RALEIGH (January 19, 2023) – For several years, state leaders have talked about improving early literacy in North Carolina through the data-based Science of Reading.
But a consultant’s report to the UNC Board of Governors this week found that nine UNC System colleges of education still aren’t doing enough to teach prospective teachers how to teach youngsters to read.
“We simply must do better, and we must do better immediately,” declared UNC System President Peter Hans.
“This should appall everyone in this room,” said Board Chair Randy Ramsey. “It’s not overstating to say the ability to read is the foundation of society.”
Based on gains in Mississippi after five years of retraining teachers on reading instruction, North Carolina invested $50 million in a similar effort here.1 In addition, the Goodnight Educational Foundation and the C.D. Spangler Foundation each committed $1 million in 2021 to help UNC System Educator Preparation Programs implement the Science of Reading.2
Though the Science of Reading is too often shorthanded as a “phonics” program, it involves multiple components.
State law defines it as “evidence-based reading instruction practices that address the acquisition of language, phonological and phonemic awareness, phonics and spelling, fluency, vocabulary, oral language and comprehension that can be differentiated to meet the needs of individual students.”
BUT THE REPORT by consultants at TPI-US found most of the UNC System’s colleges of education still haven’t fully implemented the Science of Reading for aspiring teachers:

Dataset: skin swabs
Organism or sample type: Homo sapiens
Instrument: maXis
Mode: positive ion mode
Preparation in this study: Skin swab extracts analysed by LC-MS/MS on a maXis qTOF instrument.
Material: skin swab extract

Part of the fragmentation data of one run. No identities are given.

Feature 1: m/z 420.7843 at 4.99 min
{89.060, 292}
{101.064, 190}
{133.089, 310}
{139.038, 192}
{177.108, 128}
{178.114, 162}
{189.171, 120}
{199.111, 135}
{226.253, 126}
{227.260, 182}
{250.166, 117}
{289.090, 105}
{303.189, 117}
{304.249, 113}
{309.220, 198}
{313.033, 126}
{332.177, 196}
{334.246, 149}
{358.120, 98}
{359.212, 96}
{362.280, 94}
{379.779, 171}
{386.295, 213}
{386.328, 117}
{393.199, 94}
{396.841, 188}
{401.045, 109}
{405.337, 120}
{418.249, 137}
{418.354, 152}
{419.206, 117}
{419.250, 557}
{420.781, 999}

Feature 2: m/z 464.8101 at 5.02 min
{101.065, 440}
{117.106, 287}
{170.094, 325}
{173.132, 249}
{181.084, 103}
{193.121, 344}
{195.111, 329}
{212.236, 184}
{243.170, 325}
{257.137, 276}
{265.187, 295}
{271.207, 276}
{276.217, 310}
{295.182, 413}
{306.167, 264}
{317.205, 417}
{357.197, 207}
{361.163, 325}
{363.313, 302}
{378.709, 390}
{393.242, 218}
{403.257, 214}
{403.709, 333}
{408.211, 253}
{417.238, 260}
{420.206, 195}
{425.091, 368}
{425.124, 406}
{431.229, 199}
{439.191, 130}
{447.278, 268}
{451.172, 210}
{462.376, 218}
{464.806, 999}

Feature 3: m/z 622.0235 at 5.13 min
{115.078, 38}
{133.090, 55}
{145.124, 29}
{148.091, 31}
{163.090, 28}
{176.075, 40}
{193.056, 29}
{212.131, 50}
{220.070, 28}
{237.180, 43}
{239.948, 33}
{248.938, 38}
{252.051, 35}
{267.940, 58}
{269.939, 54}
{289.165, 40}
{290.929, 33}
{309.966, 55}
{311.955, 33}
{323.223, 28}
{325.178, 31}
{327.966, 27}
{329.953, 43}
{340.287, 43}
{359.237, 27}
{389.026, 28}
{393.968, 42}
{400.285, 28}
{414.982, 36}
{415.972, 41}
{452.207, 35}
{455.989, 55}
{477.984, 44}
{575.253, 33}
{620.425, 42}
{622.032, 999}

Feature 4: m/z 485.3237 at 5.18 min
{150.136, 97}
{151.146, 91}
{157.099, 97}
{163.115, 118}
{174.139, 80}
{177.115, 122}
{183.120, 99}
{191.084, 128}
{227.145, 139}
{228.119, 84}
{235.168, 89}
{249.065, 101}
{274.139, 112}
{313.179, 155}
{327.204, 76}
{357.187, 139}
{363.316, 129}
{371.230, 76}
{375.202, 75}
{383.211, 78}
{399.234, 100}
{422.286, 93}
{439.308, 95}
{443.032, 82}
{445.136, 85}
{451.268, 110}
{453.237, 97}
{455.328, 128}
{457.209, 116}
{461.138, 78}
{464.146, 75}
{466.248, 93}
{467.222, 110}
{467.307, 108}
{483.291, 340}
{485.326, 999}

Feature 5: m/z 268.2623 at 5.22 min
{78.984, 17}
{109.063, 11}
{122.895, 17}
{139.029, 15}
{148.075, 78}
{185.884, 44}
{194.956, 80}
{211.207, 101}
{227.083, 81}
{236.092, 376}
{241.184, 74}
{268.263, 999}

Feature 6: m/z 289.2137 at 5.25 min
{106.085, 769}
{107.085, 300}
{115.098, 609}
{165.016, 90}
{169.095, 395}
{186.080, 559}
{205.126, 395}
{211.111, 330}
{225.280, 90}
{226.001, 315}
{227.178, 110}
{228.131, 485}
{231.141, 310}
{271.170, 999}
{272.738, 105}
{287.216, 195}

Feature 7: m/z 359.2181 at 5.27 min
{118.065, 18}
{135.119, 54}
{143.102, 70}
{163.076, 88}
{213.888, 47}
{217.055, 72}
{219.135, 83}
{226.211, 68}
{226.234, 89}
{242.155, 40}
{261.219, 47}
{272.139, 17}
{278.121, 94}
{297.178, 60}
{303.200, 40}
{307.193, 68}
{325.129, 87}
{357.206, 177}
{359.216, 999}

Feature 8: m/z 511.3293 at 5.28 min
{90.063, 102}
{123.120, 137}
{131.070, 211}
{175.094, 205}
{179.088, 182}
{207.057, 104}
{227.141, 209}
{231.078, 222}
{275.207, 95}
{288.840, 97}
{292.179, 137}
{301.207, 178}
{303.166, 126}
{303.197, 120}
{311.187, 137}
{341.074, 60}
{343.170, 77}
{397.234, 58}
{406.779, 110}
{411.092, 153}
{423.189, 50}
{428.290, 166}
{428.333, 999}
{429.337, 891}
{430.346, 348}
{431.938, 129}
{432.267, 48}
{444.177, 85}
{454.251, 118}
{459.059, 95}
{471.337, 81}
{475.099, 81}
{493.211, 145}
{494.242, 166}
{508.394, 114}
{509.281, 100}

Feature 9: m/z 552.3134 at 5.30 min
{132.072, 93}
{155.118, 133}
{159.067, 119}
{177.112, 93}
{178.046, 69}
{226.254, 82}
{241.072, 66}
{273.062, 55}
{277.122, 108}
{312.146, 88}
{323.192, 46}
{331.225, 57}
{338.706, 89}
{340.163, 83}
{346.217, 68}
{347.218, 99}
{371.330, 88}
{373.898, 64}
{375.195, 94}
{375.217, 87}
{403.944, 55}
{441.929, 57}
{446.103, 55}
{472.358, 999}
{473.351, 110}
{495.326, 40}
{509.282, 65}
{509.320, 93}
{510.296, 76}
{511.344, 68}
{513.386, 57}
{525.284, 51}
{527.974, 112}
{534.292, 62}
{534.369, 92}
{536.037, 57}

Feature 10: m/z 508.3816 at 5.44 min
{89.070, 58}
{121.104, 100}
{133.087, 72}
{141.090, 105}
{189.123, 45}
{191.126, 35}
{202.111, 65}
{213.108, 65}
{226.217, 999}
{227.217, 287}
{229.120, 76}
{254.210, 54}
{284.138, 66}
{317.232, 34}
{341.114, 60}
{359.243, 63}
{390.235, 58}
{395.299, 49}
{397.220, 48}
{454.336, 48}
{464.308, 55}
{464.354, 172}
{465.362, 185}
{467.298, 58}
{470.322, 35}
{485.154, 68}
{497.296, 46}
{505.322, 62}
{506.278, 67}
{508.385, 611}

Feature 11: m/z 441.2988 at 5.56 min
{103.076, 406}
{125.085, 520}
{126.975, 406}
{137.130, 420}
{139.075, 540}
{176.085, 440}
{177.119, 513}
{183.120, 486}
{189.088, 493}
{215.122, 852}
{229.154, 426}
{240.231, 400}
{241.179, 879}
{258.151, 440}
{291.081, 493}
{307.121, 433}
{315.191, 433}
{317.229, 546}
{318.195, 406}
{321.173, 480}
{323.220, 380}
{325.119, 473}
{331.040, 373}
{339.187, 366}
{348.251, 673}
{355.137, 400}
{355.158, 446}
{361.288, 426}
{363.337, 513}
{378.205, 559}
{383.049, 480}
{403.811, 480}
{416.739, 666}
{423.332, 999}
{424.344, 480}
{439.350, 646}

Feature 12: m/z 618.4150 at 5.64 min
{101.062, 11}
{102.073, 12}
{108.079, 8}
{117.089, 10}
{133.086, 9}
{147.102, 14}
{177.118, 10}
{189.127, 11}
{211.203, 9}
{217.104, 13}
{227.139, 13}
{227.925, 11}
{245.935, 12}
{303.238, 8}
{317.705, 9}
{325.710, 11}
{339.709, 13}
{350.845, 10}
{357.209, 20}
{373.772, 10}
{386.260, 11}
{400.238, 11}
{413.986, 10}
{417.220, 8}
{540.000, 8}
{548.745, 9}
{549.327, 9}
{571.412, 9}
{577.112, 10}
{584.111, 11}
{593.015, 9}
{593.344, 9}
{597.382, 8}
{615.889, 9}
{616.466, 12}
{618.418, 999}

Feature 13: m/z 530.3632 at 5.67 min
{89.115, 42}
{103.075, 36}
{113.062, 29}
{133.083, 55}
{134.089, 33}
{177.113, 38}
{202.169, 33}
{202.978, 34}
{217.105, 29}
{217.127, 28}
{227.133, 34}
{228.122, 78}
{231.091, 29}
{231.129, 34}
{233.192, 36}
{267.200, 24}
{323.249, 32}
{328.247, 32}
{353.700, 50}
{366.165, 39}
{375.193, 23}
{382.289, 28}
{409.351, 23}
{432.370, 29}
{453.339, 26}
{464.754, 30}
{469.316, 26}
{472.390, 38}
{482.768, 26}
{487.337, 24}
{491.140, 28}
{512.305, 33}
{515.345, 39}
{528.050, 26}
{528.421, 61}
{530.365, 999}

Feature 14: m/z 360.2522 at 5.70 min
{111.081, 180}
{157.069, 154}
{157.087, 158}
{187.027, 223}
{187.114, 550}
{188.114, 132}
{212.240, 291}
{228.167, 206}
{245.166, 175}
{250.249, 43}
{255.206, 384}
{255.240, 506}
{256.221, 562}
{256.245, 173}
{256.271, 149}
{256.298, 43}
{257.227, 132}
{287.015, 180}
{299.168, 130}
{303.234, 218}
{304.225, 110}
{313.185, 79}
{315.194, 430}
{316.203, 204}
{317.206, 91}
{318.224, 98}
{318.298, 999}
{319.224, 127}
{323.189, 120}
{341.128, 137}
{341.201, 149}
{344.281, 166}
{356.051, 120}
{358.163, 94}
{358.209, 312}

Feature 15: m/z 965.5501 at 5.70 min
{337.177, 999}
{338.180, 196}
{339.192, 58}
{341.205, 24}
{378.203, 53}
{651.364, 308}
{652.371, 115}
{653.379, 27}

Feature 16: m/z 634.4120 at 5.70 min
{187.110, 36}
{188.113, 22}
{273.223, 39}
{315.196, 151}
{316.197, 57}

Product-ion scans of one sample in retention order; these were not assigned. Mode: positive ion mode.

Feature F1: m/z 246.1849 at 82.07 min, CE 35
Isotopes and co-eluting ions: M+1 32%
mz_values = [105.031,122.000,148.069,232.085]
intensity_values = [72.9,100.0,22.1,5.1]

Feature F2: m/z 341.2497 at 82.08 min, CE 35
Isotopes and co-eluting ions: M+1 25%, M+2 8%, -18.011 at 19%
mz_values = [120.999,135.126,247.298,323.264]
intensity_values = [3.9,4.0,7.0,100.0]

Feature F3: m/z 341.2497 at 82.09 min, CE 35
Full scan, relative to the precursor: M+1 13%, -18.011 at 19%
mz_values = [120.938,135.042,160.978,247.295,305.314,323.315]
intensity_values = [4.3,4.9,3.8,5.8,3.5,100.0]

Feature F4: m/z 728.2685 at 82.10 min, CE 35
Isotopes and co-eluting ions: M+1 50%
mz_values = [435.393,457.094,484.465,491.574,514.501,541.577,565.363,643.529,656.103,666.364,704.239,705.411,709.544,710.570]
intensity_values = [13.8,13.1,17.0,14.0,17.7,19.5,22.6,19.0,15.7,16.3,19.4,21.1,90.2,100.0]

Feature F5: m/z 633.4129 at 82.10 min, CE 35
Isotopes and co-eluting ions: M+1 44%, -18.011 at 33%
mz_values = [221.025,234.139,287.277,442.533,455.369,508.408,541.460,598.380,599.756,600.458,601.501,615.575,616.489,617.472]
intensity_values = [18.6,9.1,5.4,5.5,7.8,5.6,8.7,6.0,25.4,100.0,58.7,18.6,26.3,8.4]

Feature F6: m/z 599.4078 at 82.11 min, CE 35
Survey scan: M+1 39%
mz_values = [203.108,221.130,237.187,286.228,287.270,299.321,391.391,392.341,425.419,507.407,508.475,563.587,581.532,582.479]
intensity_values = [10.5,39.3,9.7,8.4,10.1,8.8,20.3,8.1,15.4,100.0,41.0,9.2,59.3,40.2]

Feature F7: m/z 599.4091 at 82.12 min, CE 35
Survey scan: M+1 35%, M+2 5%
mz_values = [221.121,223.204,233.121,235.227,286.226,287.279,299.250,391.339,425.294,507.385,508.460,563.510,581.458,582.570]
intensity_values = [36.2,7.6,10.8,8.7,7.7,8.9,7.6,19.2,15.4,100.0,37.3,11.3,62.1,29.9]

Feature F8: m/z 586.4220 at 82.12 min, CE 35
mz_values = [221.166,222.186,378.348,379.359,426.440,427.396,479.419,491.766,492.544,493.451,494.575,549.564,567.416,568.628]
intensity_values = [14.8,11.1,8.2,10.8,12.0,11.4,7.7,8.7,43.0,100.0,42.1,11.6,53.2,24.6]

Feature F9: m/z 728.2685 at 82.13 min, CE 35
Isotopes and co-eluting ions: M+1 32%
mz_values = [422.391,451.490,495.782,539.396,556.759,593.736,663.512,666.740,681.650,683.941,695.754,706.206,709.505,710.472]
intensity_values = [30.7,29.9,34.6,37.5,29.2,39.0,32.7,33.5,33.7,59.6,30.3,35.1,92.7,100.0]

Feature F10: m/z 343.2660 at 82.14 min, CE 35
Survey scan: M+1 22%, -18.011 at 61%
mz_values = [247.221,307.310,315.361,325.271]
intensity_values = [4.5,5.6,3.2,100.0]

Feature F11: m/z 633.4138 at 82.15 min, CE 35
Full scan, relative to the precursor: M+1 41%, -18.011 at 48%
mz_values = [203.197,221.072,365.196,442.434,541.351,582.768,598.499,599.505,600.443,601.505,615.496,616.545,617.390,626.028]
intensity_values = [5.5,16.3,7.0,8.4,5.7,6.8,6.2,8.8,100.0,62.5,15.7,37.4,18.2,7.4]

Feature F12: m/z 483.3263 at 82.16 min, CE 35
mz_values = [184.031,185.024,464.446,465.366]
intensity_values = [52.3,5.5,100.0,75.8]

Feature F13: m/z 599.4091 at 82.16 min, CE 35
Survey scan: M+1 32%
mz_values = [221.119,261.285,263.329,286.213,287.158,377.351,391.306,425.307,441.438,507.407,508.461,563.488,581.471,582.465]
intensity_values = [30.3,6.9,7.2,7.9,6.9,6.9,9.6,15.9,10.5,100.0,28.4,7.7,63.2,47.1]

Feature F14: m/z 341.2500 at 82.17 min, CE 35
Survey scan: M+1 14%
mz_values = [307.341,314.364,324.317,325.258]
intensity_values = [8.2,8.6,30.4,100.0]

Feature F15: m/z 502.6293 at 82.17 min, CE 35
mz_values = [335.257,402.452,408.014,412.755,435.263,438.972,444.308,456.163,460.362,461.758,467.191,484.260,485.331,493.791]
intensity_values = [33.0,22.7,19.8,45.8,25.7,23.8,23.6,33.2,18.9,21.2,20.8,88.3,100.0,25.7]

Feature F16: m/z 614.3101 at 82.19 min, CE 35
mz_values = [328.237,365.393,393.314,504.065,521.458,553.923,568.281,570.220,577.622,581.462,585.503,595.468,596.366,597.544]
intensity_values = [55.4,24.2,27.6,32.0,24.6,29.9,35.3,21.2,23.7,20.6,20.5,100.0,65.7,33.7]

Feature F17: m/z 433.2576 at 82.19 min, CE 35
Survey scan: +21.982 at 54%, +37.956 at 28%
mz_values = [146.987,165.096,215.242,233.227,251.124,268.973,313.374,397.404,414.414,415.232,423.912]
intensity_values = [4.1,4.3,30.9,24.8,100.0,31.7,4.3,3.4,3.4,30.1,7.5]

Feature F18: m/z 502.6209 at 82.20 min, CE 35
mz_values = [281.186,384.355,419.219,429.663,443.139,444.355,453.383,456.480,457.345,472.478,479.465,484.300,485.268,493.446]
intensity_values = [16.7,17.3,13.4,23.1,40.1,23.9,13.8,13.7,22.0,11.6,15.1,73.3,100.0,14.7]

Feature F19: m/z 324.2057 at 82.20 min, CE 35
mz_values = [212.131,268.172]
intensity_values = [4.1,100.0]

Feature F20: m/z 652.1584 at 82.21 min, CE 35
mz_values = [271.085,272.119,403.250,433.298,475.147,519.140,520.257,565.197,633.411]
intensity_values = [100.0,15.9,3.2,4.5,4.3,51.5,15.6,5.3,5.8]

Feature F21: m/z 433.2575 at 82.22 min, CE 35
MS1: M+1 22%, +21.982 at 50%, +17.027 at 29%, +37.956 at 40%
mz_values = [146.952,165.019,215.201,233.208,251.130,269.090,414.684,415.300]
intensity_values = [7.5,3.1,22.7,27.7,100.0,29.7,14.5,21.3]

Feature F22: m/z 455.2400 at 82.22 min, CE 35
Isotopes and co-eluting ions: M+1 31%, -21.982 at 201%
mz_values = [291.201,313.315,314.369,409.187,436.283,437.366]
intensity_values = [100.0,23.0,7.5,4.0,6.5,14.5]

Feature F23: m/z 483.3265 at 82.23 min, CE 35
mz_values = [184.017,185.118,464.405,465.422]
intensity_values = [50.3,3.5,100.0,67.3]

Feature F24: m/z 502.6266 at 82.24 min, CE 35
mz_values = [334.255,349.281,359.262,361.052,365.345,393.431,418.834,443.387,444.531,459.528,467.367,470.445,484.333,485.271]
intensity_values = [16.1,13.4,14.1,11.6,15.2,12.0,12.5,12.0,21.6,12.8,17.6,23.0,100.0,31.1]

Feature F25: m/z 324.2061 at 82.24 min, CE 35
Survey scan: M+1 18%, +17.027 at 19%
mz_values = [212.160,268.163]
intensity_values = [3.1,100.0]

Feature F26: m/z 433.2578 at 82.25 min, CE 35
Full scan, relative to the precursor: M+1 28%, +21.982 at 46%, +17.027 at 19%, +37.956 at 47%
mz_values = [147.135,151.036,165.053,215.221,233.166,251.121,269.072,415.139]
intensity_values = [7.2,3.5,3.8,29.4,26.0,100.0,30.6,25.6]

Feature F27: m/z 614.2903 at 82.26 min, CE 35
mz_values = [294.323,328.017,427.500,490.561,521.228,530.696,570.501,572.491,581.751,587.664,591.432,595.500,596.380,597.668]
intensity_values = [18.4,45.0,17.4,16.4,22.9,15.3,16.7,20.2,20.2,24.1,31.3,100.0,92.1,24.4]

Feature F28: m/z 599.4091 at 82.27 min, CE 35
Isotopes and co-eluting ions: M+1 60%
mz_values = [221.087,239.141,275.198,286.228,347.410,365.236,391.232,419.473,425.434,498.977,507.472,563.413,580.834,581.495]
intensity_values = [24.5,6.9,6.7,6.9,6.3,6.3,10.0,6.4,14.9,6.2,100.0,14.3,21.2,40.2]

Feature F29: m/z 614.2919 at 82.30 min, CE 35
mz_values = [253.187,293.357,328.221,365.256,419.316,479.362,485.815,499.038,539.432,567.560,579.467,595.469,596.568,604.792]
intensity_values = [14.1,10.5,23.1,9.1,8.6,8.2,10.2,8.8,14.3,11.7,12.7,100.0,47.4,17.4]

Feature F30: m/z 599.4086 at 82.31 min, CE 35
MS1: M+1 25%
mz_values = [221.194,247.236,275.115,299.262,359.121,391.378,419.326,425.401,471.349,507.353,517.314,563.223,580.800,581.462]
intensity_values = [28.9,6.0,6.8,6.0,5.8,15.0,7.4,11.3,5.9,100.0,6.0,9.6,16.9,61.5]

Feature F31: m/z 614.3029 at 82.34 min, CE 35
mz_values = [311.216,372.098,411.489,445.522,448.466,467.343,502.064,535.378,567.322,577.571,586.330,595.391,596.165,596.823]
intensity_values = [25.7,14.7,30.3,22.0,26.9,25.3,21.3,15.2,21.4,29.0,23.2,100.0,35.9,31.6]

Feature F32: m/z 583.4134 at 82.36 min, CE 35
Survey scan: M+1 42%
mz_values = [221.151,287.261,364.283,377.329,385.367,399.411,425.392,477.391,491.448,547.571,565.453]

- One school – UNC Charlotte – was rated Strong. Hans was careful to cite the influence of former UNC Charlotte Education Dean Ellen McIntyre.
- Five schools – N.C. A&T, Fayetteville State, UNC-Chapel Hill, NC State and UNC Wilmington – were rated Good.
- The remaining nine were rated as Needs Improvement or Inadequate.3
THE RESULTS PROMPTED a heated response from Board of Governors member Wendy Murphy, who said she felt “anger and embarrassment.”
Murphy noted that in 2019 – before Covid – 64% of the state’s fourth-graders were not proficient in reading. And in 2022, 68% of fourth-graders weren’t proficient, despite years of efforts to improve reading.
“So I ask you today, where is the outrage?” Murphy asked. Instead of turning to Mississippi as a model, “Why aren’t our colleges of education leading the way?
“‘Good’ is not good enough. And ‘Needs Improvement’ and ‘Inadequate’ are unacceptable for the crown jewel of this state,” she said.
At Murphy’s request, the Board of Governors adopted a resolution calling on all the UNC System’s Educator Preparation Programs to address areas in need of improvement from the TPI-US report by July 1.
Ramsey said instruction in the Science of Reading will be a top priority for the Board this year.
“Decades of research have proved that there is a science of reading,” Ramsey told the board. “The theoretical reading wars are over.”
“Too many of our programs need improvement, having failed to embrace this approach,” he said. “We will not tolerate it any longer.”
3 https://www.northcarolina.edu/apps/bog/doc.php?id=67169&code=bog, pp. 29-87.